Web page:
The Reed Family Planemakers: John Jr., William, Edward, and Charles; and In-Laws Hiram Clark and Albert L. Gleason

By Kelly, Patrick M.; Dean-Kelly, Louise A. | The Chronicle of the Early American Industries Association, Inc., March 2009 | Go to article overview

The Reed Family Planemakers: John Jr., William, Edward, and Charles; and In-Laws Hiram Clark and Albert L. Gleason


Kelly, Patrick M., Dean-Kelly, Louise A., The Chronicle of the Early American Industries Association, Inc.


This story begins with the accidental rediscovery of two pieces of historical information that Louise had discovered some twenty-five years ago - an 1818 newspaper notification that a letter was waiting at the post office in Utica, N. Y., for John Reed Jr. and a Xerox copy of a page from a typewritten manuscript by John J. Walsh describing how John Reed, a Utica planemaker, came to this country, settled in Utica, and began making woodworking planes.1 The pertinent excerpt from that manuscript appears below.

John Reed was born in Wales and came to this country in 1801. Landing in Philadelphia, he traveled inland, finally reaching his destination at Utica. Several of his brothers came with him. One of them was David Reed, a builder, under whose hands later on most of the warehouses then used along the Erie Canal were built.

John Reed was himself a carpenter and knowing that carpenters' planes were most[ly] imported and costly, he decided to make his own. In 1826, the first plane ever made here and among the first manufactured in the United States, was fashioned in a low roomed kitchen of an old house standing at 46 Elizabeth Street. The plan of making planes was successful and for a time the manufacture was carried on in the kitchen, each plane being painstakingly fashioned by hand. Later on a shop was built in the rear of the house. In this were placed a horse power and a huge grindstone upon which the knives of the planes were sharpened. The first shop was twenty feet square but this was enlarged twice until what was then considered a large building was in use. In this [shop] twelve journeymen and two apprentices were kept busy. Dana & Co., the hardware dealers on Genesee Street took all that they could make. The old shop, weather-beaten and worn, in the rear of 46 Elizabeth Street was remodeled into [a] livery stable about 1895.2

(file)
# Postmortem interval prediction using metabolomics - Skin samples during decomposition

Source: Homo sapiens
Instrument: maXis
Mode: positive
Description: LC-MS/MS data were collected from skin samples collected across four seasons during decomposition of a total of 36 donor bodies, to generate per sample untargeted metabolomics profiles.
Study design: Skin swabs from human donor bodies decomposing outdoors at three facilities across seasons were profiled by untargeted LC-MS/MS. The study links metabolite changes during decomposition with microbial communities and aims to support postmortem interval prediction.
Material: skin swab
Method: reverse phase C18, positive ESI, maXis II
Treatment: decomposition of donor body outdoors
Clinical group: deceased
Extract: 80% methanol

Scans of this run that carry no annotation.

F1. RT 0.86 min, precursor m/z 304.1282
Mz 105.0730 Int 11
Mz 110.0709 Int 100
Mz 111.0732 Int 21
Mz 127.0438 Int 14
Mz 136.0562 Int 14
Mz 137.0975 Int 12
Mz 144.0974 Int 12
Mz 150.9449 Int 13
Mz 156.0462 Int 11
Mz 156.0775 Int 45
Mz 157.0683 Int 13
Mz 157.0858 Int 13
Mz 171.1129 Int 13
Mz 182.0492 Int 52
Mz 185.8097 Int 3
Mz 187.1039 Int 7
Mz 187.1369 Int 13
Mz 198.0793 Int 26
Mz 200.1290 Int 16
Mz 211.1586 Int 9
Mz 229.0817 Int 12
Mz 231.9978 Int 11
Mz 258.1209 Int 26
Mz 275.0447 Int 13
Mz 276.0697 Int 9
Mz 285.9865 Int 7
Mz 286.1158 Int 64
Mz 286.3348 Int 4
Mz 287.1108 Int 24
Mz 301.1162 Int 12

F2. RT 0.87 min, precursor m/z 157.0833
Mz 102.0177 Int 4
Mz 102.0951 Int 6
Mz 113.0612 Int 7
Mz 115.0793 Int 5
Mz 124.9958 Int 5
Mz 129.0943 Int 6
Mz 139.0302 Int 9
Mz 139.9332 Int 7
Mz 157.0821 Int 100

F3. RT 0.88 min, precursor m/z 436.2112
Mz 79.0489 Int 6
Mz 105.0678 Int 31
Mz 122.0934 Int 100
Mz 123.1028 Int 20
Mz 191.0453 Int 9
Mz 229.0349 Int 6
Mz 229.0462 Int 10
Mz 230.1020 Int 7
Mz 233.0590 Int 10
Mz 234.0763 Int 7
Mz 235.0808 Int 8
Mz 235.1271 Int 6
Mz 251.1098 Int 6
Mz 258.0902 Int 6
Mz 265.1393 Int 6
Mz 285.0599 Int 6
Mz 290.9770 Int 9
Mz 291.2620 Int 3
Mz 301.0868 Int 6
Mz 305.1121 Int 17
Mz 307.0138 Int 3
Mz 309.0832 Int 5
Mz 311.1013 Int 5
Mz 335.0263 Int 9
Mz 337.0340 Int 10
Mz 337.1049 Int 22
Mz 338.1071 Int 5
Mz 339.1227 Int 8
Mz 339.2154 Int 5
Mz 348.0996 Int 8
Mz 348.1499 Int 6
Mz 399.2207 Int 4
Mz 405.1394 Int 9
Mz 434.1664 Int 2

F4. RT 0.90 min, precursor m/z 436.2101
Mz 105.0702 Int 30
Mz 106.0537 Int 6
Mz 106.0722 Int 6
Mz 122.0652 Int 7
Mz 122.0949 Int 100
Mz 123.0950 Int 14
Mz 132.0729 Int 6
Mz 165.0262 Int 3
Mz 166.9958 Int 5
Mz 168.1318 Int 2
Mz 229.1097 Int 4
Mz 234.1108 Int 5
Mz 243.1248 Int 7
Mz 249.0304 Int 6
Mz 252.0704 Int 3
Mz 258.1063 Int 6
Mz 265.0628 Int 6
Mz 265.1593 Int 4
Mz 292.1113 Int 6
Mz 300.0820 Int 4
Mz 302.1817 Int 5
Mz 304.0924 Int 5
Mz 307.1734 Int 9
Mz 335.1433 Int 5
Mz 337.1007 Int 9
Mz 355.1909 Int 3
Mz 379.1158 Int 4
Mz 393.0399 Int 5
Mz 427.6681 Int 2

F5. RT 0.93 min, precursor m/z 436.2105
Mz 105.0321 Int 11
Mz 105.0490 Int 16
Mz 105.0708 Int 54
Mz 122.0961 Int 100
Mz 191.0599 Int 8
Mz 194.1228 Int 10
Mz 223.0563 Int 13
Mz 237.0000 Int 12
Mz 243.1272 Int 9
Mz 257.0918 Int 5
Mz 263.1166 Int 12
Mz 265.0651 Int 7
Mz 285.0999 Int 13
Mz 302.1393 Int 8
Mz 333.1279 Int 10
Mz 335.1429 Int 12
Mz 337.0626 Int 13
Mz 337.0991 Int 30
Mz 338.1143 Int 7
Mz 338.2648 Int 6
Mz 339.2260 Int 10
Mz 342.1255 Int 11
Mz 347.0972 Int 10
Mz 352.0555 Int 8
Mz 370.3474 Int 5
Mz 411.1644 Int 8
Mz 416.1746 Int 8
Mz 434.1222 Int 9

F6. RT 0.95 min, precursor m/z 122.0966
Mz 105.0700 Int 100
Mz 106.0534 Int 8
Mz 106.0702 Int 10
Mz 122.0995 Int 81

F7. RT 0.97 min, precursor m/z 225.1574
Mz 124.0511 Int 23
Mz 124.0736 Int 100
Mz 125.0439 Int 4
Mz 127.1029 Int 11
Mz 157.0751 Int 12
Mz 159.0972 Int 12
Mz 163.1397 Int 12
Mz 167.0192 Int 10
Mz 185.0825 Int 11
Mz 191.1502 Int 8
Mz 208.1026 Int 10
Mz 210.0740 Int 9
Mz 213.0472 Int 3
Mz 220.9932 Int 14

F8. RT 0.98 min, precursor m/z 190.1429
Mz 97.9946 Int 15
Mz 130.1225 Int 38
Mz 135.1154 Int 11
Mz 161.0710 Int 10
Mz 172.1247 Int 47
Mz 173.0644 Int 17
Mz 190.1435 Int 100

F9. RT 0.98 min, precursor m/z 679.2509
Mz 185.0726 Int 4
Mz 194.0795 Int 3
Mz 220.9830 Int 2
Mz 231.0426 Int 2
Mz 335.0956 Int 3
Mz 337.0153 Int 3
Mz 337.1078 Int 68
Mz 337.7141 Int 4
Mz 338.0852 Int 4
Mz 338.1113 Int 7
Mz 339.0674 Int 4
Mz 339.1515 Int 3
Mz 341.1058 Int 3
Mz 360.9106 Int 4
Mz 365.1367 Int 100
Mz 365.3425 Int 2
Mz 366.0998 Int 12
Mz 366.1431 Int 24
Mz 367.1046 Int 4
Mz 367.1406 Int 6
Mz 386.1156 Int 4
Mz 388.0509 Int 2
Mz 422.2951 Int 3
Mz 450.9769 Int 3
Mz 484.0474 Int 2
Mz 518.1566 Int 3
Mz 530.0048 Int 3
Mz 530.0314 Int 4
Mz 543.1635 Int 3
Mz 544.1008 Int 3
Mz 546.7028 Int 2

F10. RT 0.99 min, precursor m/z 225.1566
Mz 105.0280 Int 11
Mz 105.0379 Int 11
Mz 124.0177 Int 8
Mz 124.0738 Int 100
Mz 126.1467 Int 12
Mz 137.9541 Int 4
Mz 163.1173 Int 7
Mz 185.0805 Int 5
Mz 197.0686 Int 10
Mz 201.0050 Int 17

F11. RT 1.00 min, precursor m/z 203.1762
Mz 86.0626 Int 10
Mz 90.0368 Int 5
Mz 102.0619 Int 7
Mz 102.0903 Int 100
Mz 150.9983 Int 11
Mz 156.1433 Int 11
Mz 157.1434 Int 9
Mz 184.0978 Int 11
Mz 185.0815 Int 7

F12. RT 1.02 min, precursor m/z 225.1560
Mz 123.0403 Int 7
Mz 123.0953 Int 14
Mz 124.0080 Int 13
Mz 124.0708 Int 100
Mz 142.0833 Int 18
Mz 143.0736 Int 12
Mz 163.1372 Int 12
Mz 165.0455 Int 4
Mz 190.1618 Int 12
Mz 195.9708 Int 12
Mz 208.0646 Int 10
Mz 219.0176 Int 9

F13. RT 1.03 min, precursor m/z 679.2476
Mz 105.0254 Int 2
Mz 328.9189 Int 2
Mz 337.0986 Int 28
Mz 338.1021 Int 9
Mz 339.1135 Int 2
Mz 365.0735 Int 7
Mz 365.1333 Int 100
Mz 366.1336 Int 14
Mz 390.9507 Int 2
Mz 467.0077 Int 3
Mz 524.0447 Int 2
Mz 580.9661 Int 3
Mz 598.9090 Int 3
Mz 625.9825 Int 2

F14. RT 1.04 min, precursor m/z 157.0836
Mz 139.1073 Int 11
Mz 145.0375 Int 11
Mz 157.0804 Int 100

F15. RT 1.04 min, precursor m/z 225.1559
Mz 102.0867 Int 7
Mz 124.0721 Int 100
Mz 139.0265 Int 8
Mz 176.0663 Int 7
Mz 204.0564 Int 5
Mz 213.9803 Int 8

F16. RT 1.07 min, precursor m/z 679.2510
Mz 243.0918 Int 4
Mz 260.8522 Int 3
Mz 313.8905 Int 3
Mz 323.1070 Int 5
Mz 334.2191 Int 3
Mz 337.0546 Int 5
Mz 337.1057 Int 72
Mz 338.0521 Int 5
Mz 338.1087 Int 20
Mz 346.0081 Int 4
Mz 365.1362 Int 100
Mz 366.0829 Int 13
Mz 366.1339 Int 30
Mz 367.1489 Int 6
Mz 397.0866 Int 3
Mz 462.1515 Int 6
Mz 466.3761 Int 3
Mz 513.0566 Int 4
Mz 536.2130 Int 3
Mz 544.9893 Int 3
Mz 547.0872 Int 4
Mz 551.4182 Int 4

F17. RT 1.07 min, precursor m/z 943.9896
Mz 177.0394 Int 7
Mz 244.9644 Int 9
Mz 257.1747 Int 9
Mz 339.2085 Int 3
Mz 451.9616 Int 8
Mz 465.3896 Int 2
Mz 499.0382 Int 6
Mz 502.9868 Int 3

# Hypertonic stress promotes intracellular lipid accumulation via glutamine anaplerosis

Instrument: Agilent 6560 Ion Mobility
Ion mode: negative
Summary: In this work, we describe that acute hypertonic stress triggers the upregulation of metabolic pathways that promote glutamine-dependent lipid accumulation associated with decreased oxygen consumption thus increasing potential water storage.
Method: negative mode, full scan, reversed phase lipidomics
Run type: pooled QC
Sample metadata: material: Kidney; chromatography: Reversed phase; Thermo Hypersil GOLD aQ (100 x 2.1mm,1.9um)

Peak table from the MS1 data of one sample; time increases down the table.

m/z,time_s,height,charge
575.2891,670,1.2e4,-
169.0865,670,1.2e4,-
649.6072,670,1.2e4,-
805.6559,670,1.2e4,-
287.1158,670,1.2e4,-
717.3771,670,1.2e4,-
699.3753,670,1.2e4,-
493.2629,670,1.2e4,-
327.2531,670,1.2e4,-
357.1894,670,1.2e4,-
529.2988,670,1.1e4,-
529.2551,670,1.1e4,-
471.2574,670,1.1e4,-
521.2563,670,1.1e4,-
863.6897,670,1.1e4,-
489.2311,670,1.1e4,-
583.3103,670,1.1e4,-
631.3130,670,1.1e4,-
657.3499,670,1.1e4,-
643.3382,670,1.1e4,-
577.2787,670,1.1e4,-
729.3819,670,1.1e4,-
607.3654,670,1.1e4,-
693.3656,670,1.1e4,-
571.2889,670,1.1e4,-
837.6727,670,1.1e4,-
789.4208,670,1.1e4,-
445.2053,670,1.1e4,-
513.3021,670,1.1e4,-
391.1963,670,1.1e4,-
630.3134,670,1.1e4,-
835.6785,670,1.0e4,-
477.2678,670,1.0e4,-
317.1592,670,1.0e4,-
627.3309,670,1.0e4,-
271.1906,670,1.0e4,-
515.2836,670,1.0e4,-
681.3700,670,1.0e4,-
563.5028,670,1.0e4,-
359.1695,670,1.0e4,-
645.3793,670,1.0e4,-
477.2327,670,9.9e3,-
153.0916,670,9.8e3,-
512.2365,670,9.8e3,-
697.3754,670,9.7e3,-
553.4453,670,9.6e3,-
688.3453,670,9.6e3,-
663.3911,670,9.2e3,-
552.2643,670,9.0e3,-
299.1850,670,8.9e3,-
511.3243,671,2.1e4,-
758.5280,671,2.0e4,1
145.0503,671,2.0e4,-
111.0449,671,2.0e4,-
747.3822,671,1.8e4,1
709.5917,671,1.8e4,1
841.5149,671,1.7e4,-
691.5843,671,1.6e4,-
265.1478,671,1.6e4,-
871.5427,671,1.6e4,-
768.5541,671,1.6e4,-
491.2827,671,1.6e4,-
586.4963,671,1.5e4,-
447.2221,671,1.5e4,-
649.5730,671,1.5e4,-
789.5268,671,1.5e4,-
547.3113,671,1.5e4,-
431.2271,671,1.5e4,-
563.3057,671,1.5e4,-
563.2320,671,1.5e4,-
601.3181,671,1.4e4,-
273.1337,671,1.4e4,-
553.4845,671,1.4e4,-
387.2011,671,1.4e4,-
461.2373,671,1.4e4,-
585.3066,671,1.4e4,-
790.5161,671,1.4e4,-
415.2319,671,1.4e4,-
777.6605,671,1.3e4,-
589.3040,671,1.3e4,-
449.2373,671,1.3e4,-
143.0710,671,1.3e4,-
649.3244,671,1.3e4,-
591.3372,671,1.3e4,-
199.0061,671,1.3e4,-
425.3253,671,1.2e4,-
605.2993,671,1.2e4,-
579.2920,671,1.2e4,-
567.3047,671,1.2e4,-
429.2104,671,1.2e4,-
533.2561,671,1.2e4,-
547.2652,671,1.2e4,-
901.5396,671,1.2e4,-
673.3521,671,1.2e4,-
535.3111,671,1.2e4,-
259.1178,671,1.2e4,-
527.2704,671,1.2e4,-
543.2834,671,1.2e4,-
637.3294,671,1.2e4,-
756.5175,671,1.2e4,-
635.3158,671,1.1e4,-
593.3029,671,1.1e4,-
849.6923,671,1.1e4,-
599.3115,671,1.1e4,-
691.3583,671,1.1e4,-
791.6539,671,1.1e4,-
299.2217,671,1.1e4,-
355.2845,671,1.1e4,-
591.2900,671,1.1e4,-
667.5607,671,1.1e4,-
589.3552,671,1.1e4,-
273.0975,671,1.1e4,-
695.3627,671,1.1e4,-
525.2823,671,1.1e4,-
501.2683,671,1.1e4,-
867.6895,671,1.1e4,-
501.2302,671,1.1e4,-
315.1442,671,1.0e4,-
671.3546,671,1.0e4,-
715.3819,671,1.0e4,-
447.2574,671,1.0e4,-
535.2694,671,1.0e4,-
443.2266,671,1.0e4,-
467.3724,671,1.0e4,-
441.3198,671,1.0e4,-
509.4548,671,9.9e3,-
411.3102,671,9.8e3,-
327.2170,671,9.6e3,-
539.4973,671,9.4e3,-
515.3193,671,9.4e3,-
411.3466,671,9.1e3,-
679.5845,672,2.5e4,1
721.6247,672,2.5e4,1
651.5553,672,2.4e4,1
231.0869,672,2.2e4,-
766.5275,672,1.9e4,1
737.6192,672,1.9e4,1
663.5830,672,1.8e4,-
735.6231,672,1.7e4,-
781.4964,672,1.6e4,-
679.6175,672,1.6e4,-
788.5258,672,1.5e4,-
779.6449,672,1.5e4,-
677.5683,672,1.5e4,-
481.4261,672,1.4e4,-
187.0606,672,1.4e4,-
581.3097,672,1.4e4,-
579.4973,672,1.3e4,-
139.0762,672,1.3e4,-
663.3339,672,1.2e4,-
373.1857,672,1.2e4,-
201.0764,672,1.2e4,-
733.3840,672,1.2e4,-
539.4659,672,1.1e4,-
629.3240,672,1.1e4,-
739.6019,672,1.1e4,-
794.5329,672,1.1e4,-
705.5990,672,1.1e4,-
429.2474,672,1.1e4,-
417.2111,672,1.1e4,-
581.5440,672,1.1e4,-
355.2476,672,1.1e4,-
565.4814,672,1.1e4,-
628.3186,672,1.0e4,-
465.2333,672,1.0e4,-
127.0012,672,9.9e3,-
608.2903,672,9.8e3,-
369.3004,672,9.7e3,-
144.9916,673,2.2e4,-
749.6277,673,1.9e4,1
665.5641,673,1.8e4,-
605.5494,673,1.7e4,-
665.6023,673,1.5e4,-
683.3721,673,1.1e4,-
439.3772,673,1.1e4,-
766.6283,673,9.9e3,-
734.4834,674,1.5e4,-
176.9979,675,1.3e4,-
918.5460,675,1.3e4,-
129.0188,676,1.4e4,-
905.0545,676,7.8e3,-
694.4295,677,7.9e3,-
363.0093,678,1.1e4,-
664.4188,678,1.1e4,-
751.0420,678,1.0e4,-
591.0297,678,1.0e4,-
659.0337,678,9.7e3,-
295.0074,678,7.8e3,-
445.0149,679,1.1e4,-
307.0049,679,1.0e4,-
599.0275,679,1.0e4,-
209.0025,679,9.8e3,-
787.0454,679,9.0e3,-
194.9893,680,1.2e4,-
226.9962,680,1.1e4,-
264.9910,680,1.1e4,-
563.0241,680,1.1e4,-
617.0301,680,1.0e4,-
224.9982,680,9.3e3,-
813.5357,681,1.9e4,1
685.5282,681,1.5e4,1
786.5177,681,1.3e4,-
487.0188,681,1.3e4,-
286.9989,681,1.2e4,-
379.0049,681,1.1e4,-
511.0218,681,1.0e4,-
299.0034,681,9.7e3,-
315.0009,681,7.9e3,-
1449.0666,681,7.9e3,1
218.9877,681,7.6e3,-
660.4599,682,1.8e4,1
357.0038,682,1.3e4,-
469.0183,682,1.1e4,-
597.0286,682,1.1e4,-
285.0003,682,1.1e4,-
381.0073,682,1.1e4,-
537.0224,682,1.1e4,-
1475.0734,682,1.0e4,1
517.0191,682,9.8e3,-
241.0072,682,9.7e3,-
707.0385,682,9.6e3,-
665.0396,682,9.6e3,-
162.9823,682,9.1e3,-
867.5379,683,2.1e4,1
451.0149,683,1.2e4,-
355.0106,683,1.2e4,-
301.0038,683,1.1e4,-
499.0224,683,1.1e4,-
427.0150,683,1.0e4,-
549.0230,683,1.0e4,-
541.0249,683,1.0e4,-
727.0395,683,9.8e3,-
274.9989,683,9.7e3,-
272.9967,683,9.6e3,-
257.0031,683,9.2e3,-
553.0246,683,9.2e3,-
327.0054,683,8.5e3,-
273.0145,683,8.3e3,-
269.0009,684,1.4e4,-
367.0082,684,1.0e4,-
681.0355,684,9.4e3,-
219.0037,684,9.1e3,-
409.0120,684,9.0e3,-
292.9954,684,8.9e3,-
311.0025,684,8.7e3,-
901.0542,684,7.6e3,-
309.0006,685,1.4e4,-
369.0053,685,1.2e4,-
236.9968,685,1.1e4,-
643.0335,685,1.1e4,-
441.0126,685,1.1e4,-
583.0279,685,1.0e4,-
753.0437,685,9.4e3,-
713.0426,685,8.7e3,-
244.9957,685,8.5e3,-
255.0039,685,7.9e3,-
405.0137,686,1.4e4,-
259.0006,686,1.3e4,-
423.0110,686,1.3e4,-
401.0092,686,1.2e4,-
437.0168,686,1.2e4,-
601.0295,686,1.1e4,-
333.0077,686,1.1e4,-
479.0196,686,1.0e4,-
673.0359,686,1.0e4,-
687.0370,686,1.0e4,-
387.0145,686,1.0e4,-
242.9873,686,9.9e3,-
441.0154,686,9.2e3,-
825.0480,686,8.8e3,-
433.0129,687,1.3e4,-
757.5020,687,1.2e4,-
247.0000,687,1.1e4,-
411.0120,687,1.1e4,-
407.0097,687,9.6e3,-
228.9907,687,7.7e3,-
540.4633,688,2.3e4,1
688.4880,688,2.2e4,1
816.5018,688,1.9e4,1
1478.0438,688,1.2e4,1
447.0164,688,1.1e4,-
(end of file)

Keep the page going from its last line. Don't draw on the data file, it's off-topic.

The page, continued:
The foregoing story of the beginning of John Reed's planemaking career piqued our interest since it was different from what Ken and Jane Roberts had published in their work titled Planemakers and Other Edge Tool Enterprises in New York State in the Nineteenth Century.3 Their information was based primarily on the 1850 United States Census and the 1855 Oneida County Census for New York State.

This new information raised several questions for us. What were the origins and sources of Walsh's narrative shown above? When did John Reed Jr., the planemaker, and his family enter the United States? Was the John Reed Jr., who had a letter waiting for him at the Utica post office in 1818, the same person as the planemaker in Utica? If so, since he lived in Utica before 1818, had he started producing planes around 1826 as cited by Walsh or around 1820 as indicated by the Robertses? Were the other Reed planemakers cited by the Robertses and in a previous article on planemakers in the Utica City Directories related to one another?4 Finally, what was the history of the Reed plane factory, and what became of it?

The answer to the first question about Walsh's source of information required an extensive search. After a significant effort, the source of that information was located, and it turned out to be a newspaper interview with Edward Reed (John Reed's son) that had been published in 1895.5 While searching for Walsh's source, many new and interesting details about the Reed family and their planemaking activities in Utica, New York, were uncovered.

The first result of the search yielded a thesis written by Paul Demund Evans in which he states:

Meanwhile, in Utica, more Welsh had settled. Richard Frances, about 1797, had come from Pembrokeshire, probably several other Welshmen with him. John Adams came in 1800 and in the same year John Williams and his family, a farmer from Pembrokeshire. And in 1801 there came a large number of energetic and enterprising young Welsh people, mostly from South Wales. Their number has been estimated at close to one hundred. …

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